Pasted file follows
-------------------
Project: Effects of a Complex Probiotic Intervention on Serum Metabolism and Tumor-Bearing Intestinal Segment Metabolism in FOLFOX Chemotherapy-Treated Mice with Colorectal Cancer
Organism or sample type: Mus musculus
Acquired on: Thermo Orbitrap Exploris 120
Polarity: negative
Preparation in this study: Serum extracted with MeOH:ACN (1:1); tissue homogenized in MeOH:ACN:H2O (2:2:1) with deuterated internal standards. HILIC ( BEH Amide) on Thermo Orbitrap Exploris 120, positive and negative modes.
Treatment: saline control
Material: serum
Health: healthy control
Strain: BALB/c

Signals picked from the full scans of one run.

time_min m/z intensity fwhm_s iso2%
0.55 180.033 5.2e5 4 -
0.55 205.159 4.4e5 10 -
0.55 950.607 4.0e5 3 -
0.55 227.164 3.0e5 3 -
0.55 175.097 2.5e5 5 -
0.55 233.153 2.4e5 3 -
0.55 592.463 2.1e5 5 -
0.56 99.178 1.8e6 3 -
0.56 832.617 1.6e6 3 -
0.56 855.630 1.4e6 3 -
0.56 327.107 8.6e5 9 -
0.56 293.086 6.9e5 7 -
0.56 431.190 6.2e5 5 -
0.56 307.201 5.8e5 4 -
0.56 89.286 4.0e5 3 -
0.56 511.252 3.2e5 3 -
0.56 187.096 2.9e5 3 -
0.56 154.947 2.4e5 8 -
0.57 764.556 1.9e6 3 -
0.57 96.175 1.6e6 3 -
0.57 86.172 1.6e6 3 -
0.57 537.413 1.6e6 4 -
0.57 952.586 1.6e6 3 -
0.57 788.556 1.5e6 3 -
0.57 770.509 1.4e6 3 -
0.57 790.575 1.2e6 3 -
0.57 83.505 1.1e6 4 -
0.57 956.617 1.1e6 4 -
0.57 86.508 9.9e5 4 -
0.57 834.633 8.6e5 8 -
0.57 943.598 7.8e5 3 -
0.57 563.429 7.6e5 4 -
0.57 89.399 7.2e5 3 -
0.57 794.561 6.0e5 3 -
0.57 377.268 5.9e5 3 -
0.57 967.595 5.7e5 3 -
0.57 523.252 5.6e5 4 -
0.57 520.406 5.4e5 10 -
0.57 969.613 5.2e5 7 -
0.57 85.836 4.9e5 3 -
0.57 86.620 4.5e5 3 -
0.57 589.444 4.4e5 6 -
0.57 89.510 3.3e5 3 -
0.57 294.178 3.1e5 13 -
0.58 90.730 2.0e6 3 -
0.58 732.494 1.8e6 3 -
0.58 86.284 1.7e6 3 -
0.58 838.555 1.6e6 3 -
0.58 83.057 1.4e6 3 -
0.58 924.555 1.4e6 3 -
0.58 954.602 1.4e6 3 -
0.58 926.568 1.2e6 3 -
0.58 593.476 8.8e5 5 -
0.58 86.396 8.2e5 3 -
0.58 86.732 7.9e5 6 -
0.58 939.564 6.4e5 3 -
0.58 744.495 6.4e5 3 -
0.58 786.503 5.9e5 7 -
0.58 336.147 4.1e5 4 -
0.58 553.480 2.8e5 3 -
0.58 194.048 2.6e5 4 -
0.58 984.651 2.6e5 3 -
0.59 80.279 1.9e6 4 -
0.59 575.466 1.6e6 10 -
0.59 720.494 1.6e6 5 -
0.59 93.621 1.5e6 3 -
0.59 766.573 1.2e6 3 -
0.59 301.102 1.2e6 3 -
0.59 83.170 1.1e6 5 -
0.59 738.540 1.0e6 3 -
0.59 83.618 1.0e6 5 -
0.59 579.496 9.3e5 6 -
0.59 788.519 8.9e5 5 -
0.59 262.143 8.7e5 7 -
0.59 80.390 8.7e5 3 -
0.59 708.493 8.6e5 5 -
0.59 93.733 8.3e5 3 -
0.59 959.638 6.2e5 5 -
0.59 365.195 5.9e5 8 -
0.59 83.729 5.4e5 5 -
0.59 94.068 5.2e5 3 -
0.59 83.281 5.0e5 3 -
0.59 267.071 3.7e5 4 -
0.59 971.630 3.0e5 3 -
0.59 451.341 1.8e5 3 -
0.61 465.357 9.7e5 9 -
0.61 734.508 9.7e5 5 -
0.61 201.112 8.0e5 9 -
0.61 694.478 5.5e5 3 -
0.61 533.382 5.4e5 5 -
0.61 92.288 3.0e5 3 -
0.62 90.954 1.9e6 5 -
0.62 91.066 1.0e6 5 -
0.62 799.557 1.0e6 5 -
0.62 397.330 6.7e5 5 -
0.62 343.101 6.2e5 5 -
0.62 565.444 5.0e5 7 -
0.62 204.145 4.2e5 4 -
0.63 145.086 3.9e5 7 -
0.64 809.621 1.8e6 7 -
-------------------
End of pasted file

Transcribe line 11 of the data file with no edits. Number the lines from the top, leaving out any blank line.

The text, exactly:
time_min m/z intensity fwhm_s iso2%